Jim O’

    • 27 min
    Episode #21: Locating and handling graphics and photos for your Social Media and Blogs

    Episode #21: Locating and handling graphics and photos for your Social Media and Blogs

    Jim O’Reilley & Birgit Pauli-Haack discuss the value of visual content for social media and blog post. They provide solutions to the challenges content creators face locating and handling graphics and photos, from licensing and proper attribution to free images. They also talk about image quality, image weight and load speed of a website as a Google ranking factor. And lastly, Birgit & Jim go over the aspects of how a photo on the blog also becomes the eye-catcher on the social networks to drive traffic to your website. Birgit also goes off on a tangent about the creation of the Unsplash.com site as well as how long a Facebook Video should be.
    Thank you to all the #nptech folks, who inquired about our #HurricaneIrma experience on Facebook, Twitter, email, Slack etc. It has been quite heartwarming and we are very grateful for everyone who reached out. Jim and I and our families are ok, our houses intact. Some screen damage and lots of yard/ landscaping damages, though.  — Birgit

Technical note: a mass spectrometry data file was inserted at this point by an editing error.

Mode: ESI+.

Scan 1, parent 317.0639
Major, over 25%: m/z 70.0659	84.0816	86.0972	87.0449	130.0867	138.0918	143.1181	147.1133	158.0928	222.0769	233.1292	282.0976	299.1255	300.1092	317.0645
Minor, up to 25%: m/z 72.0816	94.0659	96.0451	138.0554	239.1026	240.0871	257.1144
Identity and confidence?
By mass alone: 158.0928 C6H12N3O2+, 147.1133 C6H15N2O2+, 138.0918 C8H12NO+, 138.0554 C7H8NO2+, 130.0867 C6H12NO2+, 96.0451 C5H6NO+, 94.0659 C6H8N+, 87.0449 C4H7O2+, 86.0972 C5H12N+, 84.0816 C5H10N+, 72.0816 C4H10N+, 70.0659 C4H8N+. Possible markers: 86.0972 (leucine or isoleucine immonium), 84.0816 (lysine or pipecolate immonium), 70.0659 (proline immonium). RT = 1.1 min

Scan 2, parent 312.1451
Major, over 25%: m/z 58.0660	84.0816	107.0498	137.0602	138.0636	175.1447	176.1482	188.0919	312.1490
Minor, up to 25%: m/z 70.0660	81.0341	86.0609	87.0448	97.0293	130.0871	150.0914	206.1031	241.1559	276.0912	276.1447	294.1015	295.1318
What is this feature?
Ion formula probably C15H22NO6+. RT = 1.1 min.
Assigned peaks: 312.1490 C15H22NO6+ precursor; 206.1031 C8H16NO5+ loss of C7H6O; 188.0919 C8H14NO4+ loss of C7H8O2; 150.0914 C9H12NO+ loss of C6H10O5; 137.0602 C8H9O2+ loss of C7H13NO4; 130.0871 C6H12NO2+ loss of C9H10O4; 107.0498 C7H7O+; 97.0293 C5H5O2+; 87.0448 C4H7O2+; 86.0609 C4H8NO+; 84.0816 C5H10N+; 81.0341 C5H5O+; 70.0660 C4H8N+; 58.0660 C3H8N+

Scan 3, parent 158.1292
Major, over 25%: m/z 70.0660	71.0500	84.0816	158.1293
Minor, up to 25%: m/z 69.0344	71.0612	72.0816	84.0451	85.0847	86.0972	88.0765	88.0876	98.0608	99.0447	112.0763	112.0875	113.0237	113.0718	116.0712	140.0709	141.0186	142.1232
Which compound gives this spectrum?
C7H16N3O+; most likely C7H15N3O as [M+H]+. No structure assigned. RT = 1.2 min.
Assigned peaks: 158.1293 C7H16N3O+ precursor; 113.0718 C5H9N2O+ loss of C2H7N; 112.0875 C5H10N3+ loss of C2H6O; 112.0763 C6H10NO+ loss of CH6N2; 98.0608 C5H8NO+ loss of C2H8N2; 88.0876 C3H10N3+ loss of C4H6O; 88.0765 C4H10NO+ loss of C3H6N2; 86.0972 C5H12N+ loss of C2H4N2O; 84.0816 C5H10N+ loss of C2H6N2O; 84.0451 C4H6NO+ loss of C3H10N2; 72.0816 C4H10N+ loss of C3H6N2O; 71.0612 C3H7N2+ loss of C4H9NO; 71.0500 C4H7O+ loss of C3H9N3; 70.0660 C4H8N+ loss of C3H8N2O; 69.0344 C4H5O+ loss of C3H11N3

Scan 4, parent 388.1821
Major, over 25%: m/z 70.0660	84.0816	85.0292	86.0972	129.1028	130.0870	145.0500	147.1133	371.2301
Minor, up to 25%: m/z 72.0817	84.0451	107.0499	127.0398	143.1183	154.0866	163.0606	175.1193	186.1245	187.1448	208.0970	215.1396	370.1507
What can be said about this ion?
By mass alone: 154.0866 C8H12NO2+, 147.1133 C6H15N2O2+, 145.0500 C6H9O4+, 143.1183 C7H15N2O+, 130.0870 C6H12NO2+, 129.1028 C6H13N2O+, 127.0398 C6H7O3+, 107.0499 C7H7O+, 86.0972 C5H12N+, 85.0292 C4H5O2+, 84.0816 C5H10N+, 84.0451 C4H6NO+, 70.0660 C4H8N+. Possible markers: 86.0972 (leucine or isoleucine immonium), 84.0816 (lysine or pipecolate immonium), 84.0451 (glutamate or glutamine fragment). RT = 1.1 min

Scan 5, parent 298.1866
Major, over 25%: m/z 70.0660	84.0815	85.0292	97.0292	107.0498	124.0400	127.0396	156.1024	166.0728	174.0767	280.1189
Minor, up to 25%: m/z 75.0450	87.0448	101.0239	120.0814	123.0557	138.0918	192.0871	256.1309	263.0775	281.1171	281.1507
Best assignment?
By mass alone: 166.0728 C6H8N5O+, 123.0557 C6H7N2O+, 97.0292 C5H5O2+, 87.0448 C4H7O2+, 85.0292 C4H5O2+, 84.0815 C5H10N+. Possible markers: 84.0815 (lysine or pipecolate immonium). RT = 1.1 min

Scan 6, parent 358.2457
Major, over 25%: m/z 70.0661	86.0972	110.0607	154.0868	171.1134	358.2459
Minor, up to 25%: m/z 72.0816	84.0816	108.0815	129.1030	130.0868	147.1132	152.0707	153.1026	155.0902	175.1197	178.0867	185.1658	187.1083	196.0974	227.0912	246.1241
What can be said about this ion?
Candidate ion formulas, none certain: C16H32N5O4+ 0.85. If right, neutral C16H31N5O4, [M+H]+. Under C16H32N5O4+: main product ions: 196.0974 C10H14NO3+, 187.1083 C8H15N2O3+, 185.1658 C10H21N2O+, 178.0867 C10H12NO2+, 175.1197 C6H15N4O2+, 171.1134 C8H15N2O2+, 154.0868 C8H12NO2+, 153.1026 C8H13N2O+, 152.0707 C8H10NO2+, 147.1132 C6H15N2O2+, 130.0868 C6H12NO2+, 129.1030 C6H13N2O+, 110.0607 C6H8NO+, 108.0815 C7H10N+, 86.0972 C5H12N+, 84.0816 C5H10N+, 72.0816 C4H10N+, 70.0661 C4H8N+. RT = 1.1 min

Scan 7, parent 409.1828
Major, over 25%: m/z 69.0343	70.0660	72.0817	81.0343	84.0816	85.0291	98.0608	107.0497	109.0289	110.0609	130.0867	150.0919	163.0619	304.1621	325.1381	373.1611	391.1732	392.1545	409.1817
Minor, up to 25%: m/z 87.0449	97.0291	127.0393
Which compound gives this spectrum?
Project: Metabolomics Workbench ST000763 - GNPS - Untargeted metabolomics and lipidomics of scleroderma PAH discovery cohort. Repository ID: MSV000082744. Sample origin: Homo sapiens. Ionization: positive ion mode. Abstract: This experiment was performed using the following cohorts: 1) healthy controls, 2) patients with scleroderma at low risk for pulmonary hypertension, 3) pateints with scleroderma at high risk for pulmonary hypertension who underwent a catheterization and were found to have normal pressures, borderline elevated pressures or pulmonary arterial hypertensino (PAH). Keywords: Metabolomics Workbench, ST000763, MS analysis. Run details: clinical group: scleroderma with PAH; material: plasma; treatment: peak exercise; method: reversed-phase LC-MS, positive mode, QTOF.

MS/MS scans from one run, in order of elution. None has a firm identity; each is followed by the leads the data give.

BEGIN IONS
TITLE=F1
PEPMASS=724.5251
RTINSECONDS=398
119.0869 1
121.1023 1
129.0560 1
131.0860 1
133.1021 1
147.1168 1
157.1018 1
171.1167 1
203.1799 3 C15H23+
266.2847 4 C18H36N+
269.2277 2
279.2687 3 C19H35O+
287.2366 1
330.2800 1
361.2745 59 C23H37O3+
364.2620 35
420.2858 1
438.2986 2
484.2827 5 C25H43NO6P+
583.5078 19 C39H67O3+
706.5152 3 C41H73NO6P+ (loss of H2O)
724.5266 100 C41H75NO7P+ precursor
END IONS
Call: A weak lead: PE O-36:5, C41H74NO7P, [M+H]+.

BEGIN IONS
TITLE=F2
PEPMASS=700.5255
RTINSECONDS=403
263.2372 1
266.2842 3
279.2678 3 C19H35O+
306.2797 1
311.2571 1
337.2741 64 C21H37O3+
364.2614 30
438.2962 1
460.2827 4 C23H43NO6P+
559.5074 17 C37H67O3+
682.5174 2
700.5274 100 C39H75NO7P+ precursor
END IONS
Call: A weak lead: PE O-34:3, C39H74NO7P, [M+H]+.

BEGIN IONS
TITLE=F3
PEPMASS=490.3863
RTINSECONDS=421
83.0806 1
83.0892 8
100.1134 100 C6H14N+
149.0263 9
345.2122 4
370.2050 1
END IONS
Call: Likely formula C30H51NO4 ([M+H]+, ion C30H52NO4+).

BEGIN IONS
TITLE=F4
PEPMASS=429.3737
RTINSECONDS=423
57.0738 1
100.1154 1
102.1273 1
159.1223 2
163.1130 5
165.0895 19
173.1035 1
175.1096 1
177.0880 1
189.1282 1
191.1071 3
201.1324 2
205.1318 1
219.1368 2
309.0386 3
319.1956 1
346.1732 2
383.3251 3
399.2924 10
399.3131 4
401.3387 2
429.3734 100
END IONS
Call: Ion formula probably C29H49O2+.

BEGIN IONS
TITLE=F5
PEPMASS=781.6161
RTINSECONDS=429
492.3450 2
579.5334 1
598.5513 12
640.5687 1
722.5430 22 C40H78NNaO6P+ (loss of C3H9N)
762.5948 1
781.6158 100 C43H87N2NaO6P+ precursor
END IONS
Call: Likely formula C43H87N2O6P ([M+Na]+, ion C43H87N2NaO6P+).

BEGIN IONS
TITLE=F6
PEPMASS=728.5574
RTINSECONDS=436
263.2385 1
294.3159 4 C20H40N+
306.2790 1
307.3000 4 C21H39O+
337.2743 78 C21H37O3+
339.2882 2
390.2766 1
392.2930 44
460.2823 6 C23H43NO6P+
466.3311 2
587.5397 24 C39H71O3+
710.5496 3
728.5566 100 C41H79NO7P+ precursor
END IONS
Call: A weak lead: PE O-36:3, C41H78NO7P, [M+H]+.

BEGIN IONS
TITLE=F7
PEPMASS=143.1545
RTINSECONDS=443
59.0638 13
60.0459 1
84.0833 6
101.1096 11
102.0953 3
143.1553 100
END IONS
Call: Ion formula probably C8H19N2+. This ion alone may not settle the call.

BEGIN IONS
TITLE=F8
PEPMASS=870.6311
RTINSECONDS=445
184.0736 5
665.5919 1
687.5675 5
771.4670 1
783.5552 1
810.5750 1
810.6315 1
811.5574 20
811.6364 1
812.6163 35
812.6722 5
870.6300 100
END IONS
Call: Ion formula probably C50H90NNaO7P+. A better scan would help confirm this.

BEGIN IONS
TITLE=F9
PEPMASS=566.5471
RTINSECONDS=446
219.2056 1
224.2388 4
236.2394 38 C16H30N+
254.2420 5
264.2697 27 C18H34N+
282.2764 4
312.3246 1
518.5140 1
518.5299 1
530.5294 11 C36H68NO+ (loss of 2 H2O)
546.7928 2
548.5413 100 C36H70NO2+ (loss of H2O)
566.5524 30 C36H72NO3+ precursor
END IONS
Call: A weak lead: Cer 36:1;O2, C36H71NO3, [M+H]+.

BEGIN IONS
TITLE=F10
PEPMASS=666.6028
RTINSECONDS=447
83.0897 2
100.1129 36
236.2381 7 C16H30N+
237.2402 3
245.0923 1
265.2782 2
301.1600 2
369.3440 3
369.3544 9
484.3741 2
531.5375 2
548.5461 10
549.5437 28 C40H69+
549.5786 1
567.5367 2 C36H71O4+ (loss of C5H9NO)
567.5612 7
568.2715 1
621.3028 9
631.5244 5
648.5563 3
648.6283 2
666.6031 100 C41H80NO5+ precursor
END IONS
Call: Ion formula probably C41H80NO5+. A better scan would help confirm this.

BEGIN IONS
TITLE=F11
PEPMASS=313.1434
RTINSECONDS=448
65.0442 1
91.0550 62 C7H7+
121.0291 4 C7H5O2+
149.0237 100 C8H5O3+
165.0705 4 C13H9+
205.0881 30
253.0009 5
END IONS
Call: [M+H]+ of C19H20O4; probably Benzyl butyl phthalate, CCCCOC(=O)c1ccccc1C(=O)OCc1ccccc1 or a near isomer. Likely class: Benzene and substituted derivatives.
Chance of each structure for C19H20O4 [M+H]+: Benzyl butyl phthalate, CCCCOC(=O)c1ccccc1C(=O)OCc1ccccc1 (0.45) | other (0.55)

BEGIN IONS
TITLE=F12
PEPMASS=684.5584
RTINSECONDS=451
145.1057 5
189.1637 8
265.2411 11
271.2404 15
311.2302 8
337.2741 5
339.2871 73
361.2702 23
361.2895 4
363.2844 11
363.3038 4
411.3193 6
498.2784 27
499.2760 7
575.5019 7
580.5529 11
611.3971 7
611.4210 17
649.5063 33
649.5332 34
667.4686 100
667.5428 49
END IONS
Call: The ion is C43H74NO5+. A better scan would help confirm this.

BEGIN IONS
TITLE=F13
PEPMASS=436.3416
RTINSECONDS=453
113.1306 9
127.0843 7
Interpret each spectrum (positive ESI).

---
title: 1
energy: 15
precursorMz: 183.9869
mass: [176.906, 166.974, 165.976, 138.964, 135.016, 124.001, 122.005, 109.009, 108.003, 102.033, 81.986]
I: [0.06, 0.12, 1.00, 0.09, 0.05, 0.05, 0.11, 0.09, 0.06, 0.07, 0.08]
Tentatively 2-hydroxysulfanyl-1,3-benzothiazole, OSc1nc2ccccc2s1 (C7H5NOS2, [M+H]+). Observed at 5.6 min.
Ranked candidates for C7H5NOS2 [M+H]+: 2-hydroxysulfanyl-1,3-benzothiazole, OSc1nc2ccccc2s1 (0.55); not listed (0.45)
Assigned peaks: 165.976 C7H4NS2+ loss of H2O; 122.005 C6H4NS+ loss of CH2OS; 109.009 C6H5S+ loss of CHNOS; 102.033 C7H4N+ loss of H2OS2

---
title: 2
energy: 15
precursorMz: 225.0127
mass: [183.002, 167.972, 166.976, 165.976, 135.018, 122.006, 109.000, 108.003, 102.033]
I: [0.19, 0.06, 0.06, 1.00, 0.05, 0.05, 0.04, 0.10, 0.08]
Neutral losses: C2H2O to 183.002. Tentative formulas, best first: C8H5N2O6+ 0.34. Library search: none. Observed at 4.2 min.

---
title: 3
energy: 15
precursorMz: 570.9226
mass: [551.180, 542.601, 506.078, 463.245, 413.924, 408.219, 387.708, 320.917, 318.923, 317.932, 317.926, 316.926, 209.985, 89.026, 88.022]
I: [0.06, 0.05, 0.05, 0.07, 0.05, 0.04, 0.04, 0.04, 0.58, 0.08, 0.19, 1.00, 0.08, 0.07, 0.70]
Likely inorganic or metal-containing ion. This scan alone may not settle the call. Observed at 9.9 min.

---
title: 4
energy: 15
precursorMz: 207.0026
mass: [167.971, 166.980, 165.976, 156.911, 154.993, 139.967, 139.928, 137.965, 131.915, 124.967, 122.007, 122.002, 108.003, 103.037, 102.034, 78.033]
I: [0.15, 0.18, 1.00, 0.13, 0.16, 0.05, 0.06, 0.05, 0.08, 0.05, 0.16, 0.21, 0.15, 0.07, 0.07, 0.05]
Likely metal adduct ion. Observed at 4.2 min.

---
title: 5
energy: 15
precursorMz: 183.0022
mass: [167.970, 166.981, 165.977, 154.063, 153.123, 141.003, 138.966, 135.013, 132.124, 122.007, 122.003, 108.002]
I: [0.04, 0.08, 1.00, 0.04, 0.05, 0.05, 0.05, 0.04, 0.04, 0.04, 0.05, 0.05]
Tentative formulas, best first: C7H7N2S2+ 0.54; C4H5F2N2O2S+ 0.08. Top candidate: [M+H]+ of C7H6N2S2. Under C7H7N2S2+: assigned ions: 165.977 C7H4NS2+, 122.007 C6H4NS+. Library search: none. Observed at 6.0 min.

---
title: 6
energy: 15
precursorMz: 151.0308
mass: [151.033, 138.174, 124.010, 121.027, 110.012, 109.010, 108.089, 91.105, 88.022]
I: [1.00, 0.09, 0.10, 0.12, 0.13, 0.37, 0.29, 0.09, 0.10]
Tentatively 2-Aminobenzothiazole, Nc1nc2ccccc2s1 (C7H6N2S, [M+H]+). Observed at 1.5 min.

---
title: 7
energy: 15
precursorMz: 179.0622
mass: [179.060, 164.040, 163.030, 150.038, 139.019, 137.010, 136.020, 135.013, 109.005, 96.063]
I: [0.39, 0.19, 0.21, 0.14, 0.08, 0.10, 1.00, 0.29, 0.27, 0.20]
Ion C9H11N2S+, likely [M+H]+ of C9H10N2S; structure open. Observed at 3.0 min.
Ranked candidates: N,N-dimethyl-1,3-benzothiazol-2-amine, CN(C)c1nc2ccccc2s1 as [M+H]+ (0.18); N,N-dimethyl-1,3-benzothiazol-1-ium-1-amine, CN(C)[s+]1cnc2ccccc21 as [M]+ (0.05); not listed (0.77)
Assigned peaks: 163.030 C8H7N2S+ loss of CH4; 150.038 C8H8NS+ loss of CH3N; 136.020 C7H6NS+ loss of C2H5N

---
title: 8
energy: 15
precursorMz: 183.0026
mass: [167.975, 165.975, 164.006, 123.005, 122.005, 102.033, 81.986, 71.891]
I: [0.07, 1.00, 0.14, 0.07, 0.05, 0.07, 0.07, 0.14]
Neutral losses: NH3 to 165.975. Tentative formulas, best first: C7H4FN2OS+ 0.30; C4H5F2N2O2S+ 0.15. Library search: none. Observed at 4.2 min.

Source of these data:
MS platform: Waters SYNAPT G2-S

Links and Resources on Handling graphics and photos

    42 Visual Content Marketing Statistics You Should Know in 2017 by Hubspot
    Best places to find graphics and photos for your Social Media and Blogs by Birgit Pauli-Haack

    Google Image Search
    Flickr Search

    Episode 37: Michael Sacca & Crew/Unsplash at  How I built it
    Analyze your site performance by Google
    WordPress Plugins for image compression

    Smush.it from WPMU DEV

    Next Episode: Episode 22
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    Previous Episode: Episode #20: Donor Data Privacy
    Transcript: Locating and handling graphics and photos for your Social Media and Blogs
    Jim O’Reilley: Hey everybody, welcome to NPTechProjects, episode number 21 in our podcast series. My name is Jim O’Reilley and I’m here with Birgit Pauli-Haack. And today we’re going to be discussing graphics … Locating and handling graphics and photos for your social media and blogs. And by the way, I should make sure that you understand that this is not the teleprompter version, instead this is the non-teleprompter version, where hopefully we’ll laugh and have a little more fun with you.
    The reason why this subject is important, locating and handling graphics, is that it not only attracts more readers to your website and making them stay longer, but there are legal restrictions about it and you ought to be aware of those. And we have some best sources that we’d like to share with you. And in addition to that, we’d like to talk to you a little bit about the speed of loading a graphic and how important that is to you. And I’m gonna turn it over to Birgit now, to do her introduction as to where we are.